Monument on the Raevskii Redoubt. Near Mozhaisk. Borodino
In 1911–12, in connection with the centenary of the 1812 Napoleonic campaign against Russia, Sergei Mikhailovich Prokudin-Gorskii (1863–1944) photographed sites associated with events along the invasion route. Foremost among them was the Borodino battlefield, where the Russian and French armies clashed on September 7, 1812. The Battle of Borodino (known to the French as the Battle of Moscow) resulted in a tactical victory for the French, but Russian forces withdrew in good order under the command of Prince Mikhail Kutuzov. Shown here is the main battlefield monument, the 27-meter obelisk at the Raevskii Redoubt, which contained a large Russian artillery battery. The monument was designed by architect Antonio Adamini and dedicated in the presence of Tsar Nicholas I in July 1839. In 1932, the obelisk was destroyed by the Soviet regime because of its association with the tsarist era and the Orthodox Church. The monument was recreated in 1987. Prokudin-Gorskii used a special color photography process to create a visual record of the Russian Empire in the early 20th century. Some of his photographs date from about 1905, but the bulk of his work is from between 1909 and 1915, when, with the support of Tsar Nicholas II and the Ministry of Transportation, he undertook extended trips through many different parts of the empire.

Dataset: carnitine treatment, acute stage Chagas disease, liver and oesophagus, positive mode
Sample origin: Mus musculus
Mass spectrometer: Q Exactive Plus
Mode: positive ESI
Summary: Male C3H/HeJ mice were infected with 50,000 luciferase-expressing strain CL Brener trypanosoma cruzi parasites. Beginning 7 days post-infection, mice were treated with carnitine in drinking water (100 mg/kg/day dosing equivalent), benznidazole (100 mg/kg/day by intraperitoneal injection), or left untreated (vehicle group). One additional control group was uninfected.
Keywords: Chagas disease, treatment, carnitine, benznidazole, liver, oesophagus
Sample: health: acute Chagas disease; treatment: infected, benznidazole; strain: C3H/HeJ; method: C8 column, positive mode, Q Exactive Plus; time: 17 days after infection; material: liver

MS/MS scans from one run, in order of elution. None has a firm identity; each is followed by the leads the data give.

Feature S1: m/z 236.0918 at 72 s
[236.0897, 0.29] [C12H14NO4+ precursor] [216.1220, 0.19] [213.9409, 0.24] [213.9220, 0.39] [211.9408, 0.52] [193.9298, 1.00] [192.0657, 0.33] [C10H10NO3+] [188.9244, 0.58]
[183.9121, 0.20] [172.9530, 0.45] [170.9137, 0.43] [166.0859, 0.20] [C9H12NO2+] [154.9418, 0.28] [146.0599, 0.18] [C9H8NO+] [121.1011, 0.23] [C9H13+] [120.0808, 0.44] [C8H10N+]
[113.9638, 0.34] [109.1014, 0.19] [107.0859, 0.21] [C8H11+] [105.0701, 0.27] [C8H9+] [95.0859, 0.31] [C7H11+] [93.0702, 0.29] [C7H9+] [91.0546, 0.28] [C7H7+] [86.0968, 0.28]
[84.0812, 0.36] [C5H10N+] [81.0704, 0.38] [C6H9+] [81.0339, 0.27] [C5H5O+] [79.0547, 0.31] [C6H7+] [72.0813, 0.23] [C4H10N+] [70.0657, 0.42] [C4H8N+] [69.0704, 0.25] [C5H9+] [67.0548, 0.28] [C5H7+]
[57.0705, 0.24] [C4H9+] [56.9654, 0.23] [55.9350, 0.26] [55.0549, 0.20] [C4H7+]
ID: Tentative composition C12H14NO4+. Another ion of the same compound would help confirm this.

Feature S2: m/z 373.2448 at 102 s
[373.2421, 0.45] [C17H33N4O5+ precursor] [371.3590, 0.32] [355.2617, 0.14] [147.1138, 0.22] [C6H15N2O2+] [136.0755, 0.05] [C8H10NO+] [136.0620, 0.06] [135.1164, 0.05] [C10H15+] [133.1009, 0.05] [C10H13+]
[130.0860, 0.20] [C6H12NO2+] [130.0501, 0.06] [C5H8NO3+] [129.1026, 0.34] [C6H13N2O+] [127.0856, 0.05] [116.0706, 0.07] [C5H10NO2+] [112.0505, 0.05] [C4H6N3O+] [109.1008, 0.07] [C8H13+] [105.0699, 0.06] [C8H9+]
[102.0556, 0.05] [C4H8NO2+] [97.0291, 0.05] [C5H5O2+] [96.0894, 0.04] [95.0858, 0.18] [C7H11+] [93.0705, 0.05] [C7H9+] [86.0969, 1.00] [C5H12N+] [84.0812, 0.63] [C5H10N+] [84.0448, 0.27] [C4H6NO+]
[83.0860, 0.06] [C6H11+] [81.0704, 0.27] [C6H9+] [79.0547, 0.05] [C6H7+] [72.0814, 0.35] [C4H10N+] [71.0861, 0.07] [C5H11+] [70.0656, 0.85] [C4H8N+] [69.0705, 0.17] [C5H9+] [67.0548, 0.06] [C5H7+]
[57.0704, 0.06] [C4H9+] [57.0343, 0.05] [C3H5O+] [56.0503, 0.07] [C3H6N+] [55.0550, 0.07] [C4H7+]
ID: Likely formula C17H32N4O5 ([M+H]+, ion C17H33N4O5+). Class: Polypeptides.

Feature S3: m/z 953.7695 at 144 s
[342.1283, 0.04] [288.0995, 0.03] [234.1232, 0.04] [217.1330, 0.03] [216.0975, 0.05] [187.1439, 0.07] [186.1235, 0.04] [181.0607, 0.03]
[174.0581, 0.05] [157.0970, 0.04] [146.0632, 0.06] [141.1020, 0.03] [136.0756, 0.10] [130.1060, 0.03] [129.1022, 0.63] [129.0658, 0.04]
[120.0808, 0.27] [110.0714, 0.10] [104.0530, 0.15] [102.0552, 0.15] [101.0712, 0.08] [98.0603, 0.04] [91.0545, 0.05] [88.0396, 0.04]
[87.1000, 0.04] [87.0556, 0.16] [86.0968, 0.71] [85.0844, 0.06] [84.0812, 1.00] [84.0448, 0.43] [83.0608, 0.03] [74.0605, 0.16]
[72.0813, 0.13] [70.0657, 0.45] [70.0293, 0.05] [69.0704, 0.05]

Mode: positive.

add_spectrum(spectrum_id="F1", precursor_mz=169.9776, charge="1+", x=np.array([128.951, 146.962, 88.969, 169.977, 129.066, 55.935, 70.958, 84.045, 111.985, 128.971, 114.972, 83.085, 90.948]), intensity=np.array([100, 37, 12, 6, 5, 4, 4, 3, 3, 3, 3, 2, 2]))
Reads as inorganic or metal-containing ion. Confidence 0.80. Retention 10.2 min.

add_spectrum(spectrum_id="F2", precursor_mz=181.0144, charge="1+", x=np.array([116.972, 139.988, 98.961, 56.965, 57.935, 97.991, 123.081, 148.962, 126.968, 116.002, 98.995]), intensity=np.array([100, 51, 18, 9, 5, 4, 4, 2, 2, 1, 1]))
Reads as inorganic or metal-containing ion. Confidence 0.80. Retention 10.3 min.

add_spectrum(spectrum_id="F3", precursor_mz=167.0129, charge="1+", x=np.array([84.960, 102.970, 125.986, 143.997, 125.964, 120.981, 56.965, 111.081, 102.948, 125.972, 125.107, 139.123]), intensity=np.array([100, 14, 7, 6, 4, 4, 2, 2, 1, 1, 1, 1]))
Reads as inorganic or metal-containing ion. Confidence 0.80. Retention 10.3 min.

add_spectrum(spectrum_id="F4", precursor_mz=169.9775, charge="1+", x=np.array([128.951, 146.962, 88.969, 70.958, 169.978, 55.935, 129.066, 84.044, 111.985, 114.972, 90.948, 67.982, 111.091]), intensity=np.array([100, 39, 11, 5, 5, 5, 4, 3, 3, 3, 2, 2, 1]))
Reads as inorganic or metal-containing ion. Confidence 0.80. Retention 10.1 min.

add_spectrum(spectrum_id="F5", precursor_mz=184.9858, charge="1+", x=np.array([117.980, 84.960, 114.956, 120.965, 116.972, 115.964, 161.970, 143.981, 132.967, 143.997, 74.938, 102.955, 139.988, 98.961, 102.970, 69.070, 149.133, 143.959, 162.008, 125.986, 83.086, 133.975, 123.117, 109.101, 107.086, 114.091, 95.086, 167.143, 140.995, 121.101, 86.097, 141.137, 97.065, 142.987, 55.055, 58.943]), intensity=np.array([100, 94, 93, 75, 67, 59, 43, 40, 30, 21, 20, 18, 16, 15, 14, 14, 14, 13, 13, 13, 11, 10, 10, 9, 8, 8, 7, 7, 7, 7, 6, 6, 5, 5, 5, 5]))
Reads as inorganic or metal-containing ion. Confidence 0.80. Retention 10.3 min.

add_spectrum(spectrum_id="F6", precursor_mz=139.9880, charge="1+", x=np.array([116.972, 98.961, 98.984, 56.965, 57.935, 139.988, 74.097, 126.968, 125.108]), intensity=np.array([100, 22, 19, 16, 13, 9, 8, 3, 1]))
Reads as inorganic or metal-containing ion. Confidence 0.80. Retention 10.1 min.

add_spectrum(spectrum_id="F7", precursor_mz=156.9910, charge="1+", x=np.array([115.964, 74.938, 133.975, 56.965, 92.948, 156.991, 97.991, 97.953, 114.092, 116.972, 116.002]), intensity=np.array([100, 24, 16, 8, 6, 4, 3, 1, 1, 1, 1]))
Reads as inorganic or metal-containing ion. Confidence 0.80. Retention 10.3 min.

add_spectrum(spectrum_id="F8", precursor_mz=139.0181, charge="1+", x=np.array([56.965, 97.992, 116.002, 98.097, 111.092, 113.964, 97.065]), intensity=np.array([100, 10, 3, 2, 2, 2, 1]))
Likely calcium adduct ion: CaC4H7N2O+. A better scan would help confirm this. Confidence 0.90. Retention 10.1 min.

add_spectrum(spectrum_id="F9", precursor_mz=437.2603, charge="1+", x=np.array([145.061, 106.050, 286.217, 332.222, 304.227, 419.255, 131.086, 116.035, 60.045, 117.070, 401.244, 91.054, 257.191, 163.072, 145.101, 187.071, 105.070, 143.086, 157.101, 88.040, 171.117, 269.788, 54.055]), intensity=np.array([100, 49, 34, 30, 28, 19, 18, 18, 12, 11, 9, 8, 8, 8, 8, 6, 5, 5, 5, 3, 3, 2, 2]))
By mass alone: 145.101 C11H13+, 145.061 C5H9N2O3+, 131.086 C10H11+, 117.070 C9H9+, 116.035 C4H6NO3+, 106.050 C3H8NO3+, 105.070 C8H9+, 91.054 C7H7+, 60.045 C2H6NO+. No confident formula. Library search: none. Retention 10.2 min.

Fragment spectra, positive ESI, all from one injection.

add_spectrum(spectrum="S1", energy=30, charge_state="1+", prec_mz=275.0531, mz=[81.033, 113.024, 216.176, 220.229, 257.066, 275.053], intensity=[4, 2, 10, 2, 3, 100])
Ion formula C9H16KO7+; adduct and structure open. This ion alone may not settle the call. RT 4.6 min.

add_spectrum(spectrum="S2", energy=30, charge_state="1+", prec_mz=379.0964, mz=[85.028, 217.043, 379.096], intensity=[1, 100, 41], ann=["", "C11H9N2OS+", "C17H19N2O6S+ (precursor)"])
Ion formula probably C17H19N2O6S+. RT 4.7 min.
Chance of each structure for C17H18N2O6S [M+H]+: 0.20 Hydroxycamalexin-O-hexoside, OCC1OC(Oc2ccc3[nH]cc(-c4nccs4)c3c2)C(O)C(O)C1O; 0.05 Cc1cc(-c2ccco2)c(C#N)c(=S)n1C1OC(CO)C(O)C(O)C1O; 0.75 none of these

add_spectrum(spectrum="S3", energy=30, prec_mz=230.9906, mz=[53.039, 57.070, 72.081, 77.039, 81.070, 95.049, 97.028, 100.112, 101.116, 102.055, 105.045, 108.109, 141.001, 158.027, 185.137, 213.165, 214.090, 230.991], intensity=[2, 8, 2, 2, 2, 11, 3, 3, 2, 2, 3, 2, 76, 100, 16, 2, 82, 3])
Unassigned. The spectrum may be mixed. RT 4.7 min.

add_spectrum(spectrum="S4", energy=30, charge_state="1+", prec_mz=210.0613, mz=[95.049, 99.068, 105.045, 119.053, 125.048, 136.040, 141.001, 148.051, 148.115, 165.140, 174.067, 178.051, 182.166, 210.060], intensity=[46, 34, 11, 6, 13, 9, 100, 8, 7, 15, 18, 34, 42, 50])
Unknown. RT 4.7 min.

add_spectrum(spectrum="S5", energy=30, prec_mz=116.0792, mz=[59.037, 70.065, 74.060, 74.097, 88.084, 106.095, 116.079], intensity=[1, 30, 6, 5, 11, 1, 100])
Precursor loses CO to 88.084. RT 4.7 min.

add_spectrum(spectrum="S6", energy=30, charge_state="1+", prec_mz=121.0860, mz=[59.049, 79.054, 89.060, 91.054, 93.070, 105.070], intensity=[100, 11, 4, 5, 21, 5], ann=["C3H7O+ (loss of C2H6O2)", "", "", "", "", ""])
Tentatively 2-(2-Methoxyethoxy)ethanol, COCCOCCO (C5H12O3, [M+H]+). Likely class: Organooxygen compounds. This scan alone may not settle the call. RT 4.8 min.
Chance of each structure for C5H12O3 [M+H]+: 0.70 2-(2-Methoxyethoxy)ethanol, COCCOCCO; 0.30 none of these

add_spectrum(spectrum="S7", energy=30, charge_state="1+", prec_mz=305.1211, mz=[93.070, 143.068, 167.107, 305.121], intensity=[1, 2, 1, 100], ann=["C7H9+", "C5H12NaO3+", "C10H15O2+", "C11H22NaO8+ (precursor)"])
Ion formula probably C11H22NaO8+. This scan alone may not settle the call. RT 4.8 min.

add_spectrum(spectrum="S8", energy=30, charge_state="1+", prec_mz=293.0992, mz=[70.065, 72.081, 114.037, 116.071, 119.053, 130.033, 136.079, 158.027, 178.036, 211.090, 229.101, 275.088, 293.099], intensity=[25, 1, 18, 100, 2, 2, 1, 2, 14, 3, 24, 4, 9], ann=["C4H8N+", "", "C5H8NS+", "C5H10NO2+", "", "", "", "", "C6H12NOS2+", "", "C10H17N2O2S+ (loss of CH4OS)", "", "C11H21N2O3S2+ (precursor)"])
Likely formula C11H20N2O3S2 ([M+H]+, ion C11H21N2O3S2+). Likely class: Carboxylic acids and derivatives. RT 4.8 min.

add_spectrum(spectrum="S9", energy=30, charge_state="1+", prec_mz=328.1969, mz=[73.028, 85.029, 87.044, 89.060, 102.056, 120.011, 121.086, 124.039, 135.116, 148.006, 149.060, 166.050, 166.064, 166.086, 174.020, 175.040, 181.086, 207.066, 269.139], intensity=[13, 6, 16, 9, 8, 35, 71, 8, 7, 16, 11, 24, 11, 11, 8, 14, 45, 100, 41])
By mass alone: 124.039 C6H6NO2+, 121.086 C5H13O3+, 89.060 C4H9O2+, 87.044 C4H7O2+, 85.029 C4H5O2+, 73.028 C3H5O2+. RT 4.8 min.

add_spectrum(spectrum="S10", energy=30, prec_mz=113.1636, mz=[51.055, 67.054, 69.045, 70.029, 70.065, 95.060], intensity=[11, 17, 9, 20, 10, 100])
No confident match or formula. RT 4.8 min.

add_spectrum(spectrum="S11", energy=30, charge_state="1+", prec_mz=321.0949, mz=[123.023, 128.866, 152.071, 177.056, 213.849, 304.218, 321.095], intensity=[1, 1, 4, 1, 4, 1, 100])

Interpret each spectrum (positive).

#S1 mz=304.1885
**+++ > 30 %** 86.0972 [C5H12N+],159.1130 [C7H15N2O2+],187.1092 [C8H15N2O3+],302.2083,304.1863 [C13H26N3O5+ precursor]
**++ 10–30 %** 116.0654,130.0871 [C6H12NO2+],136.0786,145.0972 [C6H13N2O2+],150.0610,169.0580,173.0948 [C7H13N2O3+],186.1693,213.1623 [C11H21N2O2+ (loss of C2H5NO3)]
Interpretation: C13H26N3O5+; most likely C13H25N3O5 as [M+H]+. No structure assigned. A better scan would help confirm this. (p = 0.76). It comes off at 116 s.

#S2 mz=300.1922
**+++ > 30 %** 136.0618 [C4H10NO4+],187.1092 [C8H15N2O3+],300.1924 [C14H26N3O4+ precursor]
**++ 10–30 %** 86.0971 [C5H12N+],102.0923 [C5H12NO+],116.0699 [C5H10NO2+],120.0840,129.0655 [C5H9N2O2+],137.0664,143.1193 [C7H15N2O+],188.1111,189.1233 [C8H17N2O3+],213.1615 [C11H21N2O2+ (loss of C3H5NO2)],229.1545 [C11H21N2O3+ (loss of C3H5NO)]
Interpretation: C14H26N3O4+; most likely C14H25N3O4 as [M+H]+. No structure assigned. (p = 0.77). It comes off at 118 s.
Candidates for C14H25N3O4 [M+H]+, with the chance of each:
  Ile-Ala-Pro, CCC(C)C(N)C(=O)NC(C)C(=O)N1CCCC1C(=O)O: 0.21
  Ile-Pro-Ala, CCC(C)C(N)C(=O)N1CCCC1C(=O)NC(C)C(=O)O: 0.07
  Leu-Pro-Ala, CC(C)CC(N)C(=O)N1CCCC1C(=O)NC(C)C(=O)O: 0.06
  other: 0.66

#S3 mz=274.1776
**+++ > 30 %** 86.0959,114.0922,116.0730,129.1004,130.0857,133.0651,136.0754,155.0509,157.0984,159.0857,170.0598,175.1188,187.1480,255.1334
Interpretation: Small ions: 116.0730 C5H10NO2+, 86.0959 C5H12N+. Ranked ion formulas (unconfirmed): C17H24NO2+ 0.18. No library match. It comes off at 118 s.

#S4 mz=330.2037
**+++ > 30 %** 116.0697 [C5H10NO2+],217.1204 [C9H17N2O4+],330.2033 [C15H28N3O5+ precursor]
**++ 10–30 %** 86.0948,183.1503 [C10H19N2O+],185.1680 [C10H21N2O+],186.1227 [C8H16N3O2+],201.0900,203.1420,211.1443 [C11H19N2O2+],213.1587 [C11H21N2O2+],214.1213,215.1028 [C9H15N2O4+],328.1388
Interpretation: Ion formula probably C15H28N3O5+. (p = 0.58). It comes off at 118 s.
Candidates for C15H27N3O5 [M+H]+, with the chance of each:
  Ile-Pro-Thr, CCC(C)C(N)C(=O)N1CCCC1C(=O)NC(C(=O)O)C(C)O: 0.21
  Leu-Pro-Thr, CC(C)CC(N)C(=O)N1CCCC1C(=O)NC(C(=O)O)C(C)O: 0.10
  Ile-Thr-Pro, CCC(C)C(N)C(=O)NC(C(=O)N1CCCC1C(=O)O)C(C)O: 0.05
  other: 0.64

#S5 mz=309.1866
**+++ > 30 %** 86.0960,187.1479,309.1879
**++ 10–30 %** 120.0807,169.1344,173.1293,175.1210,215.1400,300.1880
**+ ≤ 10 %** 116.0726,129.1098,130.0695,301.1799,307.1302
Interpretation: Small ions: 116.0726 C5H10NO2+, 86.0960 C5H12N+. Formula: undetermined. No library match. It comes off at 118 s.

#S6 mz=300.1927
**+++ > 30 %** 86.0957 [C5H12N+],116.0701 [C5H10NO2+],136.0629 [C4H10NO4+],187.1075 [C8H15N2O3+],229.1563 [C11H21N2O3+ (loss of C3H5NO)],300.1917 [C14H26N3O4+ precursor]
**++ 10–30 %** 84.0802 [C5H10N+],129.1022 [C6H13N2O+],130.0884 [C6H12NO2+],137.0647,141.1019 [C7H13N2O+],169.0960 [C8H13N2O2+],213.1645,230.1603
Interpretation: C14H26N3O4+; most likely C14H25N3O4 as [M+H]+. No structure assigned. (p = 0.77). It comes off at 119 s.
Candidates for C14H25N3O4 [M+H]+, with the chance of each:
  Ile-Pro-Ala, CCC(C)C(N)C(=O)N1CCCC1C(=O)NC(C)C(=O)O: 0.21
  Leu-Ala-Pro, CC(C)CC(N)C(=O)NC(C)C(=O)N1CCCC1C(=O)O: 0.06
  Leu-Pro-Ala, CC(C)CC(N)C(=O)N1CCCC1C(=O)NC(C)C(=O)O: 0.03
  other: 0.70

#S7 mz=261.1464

Title in Original Language
Памятник на редуте Раевскаго. У Можайск. Бородино
Type of Item
Glass negative (presented as a digital color composite)
- Prokudin-Gorskii’s photographic work survives primarily in two forms: 1,901 black-and-white triple-frame glass plate negatives, made with color separation filters, which Prokudin-Gorskii used to make color prints and lantern slides; and 12 albums of sepia-tone prints, made from the glass negatives, which Prokudin-Gorskii compiled as a record of his travels and studies. The Library of Congress purchased the glass plate negatives and the albums from the Prokudin-Gorskii family in 1948. In 2004, the Library of Congress had digital color composites made from all the surviving glass negatives using a software algorithm to automatically align the color components. As with most historical photographs, title and subject identifications are corrected and enhanced through new research. Current information on the collection is at http://www.loc.gov/pictures/collection/prok/.
Last updated: November 1, 2016